Drywall is a panel used in the construction of interior walls and ceilings that is made of calcium sulfate dihydrate (gypsum) with or without additives, typically extruded between thick sheets of facer and backer paper. Fiber (usually paper, glass wool, or a combination of these materials), plasticizer, foaming agent, and chemicals that may prevent mildew, flammability, and water absorption are all added to the plaster mixture before it is applied. Drywall is also known as plasterboard, dry lining, wallboard, sheet rock, gypsum board, buster board, turtles board, slap board, custard board, and gypsum panel.

Types of Drywall, application and how it's made

TypeApplicationHow it is made
Regular DrywallStandard, non-rated wall, ceiliings, or architectural featuresGypsum mixed with water, starch, paper pulp and emulsifier to form standarddrywall sheets.
Fire rated (Type "X" or "Perlite")Walls or ceilings that require a fire-rating beyond 20 minutes.Fiber strands are added to standard gypsum mixture to maintain the structural integrity of the sheet for a longer period of time in the event of a fire.
Impact ResistantHigh abuse areas like schools or dormitoriesFiber strands are added to the gypsum mixture and thicker paper is used to prevent damage.
Moisture Resistant (Green board)Bathrooms, basements, or other areas prone to moisture.Water-resistant green paper covers a typical gypsum core.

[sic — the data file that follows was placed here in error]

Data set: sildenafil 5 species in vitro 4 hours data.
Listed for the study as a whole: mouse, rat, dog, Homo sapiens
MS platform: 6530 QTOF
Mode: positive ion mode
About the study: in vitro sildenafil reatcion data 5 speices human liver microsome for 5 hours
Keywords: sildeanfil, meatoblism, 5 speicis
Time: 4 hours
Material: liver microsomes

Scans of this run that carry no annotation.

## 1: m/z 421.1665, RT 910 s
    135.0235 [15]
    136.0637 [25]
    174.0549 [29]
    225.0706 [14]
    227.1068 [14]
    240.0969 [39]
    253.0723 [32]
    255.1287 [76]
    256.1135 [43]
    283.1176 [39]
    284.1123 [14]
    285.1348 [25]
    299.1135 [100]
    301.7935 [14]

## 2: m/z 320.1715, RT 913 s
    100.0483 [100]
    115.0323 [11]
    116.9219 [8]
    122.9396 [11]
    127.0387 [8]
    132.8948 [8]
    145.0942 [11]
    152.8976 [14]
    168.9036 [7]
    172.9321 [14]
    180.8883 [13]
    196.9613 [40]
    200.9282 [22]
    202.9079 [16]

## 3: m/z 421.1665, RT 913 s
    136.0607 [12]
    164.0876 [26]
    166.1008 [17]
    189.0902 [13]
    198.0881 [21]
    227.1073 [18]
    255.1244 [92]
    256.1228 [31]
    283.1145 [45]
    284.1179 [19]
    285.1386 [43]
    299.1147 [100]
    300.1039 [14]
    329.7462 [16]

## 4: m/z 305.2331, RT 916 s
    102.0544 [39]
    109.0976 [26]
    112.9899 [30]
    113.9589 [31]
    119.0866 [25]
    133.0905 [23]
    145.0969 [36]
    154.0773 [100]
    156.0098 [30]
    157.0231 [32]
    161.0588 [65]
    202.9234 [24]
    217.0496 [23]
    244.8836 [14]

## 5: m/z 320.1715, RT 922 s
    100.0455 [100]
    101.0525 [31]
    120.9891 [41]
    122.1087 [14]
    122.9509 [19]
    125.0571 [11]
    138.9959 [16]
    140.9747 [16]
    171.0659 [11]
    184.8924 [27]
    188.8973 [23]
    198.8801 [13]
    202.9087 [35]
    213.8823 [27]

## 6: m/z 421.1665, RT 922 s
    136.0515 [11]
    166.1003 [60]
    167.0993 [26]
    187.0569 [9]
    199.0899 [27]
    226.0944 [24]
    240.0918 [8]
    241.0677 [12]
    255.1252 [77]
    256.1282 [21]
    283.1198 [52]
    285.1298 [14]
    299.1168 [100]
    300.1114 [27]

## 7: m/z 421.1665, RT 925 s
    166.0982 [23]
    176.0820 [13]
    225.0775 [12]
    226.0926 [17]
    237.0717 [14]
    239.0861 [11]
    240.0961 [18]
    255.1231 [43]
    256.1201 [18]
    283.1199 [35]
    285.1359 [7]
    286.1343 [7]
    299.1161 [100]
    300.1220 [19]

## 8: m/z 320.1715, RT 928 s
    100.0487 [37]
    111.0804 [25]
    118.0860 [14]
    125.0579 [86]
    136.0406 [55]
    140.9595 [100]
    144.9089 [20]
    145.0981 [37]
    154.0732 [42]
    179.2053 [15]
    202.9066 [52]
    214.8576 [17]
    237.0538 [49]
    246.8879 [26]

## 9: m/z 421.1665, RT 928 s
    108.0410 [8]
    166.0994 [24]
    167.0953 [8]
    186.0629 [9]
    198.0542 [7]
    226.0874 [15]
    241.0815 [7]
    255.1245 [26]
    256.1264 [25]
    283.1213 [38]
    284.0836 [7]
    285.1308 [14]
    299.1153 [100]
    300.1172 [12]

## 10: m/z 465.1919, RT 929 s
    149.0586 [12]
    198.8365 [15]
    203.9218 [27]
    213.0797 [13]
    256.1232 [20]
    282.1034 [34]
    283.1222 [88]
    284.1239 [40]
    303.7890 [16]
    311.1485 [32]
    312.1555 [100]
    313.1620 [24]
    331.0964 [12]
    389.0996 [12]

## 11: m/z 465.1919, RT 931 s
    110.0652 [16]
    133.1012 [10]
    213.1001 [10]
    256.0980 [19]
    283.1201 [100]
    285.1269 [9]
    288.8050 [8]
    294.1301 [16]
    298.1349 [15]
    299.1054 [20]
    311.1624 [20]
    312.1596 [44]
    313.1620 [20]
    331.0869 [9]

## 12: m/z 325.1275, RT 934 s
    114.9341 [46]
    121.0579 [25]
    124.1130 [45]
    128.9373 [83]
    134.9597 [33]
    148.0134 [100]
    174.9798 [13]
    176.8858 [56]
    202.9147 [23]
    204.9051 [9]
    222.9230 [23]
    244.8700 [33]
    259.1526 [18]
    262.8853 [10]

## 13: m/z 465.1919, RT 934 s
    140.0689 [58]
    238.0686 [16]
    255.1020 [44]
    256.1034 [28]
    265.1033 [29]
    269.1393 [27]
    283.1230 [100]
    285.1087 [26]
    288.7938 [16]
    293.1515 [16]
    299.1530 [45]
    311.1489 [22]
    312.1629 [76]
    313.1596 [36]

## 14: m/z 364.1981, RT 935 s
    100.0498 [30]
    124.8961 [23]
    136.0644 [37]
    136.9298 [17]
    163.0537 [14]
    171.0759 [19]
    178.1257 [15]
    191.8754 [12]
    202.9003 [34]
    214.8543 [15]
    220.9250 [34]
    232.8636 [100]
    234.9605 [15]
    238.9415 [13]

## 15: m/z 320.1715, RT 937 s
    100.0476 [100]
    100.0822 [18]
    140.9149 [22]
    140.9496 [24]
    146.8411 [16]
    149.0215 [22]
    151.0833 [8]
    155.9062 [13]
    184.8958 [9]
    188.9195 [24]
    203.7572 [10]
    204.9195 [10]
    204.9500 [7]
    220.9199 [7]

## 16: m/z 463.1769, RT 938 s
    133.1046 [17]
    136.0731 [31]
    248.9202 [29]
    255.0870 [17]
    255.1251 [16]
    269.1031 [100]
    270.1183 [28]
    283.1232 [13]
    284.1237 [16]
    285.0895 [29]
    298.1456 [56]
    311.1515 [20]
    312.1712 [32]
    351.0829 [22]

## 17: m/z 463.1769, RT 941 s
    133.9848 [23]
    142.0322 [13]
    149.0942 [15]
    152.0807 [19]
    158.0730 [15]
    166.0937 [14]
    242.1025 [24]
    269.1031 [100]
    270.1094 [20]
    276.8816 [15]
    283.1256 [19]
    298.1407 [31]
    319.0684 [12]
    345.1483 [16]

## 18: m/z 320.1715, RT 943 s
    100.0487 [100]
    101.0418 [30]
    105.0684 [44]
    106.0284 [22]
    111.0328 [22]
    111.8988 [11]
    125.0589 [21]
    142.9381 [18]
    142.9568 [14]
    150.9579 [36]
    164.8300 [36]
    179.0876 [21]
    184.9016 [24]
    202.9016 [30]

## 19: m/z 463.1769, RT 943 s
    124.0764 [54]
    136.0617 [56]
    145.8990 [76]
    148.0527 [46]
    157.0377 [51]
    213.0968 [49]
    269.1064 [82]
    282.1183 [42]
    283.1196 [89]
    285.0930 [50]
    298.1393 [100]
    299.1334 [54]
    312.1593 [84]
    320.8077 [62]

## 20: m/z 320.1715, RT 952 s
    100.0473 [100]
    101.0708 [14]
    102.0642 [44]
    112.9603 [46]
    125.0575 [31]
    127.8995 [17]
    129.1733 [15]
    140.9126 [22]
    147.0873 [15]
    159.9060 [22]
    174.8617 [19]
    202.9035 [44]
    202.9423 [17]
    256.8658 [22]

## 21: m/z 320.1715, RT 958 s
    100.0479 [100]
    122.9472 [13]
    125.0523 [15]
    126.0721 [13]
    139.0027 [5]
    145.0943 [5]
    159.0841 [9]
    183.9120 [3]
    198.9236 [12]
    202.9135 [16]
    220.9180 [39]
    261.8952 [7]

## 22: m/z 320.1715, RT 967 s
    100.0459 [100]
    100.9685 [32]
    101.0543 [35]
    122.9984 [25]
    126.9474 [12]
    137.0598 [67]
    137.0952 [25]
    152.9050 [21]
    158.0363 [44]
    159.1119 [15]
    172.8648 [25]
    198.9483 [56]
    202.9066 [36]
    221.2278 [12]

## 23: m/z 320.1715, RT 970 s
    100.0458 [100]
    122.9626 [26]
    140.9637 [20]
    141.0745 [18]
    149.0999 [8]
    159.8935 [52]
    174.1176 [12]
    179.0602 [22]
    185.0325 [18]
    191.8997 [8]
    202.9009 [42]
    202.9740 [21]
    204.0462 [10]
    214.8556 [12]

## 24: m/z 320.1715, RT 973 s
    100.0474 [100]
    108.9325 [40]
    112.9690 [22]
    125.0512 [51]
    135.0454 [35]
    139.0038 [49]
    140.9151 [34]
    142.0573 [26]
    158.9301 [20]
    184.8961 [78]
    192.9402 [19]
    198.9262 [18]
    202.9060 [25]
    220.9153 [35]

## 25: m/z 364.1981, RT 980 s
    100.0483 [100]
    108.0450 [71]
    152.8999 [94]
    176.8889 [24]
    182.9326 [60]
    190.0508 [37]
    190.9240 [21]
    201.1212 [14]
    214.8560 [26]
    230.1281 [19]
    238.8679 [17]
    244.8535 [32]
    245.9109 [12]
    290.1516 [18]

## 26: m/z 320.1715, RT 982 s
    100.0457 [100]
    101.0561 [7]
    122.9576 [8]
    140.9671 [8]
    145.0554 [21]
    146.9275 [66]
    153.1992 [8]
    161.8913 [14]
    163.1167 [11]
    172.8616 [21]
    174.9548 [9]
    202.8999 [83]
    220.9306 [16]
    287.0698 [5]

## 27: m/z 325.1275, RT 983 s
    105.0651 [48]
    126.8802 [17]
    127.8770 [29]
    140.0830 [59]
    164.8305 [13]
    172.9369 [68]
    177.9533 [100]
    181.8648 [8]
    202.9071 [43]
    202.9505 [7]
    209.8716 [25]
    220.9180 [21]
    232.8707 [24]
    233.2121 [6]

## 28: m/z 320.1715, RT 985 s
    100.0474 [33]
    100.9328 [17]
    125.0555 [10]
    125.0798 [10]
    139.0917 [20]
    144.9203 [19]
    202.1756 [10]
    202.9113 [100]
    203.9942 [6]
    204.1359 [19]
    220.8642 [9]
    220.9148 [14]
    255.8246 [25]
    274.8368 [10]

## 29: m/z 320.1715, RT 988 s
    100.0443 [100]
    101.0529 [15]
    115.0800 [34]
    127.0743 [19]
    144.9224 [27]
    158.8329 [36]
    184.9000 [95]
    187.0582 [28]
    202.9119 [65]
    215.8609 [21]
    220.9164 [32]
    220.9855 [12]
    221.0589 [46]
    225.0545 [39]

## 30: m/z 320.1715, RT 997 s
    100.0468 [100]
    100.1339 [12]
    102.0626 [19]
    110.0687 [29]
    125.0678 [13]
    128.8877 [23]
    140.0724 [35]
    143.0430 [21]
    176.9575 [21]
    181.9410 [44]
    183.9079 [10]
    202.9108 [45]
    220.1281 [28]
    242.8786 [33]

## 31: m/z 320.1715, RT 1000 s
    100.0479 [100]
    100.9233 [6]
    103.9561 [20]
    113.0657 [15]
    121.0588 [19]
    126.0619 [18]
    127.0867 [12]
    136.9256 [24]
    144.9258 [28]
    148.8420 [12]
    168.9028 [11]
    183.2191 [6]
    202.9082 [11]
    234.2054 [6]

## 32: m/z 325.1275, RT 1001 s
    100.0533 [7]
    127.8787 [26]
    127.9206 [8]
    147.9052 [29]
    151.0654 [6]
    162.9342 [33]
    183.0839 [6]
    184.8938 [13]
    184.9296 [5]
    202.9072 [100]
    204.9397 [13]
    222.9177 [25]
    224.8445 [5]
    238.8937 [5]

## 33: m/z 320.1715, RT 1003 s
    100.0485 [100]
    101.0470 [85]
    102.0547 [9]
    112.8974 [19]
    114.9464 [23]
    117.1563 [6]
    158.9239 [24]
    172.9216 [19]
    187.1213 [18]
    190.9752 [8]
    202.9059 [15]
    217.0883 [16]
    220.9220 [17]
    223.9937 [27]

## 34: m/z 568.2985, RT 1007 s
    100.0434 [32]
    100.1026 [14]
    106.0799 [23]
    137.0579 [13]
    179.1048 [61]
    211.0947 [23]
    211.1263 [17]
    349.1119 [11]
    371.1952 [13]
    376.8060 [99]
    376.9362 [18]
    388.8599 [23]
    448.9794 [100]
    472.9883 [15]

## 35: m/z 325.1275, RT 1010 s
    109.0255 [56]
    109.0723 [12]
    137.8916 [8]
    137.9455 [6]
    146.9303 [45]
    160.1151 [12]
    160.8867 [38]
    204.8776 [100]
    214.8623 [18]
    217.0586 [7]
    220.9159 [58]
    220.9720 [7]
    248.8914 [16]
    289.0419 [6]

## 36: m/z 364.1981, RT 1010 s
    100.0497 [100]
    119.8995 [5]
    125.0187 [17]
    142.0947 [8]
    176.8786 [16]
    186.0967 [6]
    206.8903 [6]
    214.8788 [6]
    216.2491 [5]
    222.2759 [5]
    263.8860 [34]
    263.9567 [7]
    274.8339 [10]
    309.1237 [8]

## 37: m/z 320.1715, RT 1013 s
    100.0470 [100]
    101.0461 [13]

Sound Board (Quiet Rock)Multi family units, or anywhere that noise transmission is concern.Viscoelastic polymers are added to traditional gypsum board. These polymers convert noisy energy to heat energy, which is not audible.
Lead lined drywallX-ray rooms or areas subject to radiationA 1/16" layer of lead is placed between the gypsum core and the paper backing, blocking x-ray waves from penetrating the wall.
Flexible drywallTight arches or curvesTypical drywall formed into 1/4" sheets and wet down before use to make them more flexible.
Blue BoardAs a base for veneer plaster (1 1/8" layer of plaster installed over drywall to achieve a specific look)Typical drywall covered with a special green coating that makes it easier for the veneer plaster to adhere.

Drywall installation

Cutting the sheets to the desired lengths is the first stage in drywall installation. Do this using a drywall saw on a flat, dry surface. Holes for plugs, switches, and the like may be cut using a keyhole saw or a circular cutter.


The drywall panels are then attached to the studs or the furring strips that have been placed over the brick or stone. Panels are attached vertically to metal studs, but it is recommended that they be attached horizontally to wood studs, since timber is more prone to warp with time and hanging the panels horizontally (together with drywall glue) helps limit deflection. Nails or screws may be used to secure wallboard or plasterboard. About every 10 centimeters, a screw is inserted.

Joint tape and joint compound applied with a finishing knife are used to cover up the seams where two panels meet during the finishing process. After the compound has dried and set, it may be lightly sanded with a piece of sandpaper until the surface is smooth and level with the rest of the wall and no tape remains visible.

Ceiling drywall is often thinner than wall drywall since it is not required to support as much weight. To ensure the ceiling has enough support, the walls should be erected first.

To fix damage, minor holes may be filled with joint compound and sanded down to a flat surface. If the hole is large enough, you may use a scrap of drywall and some joint compound to patch it up.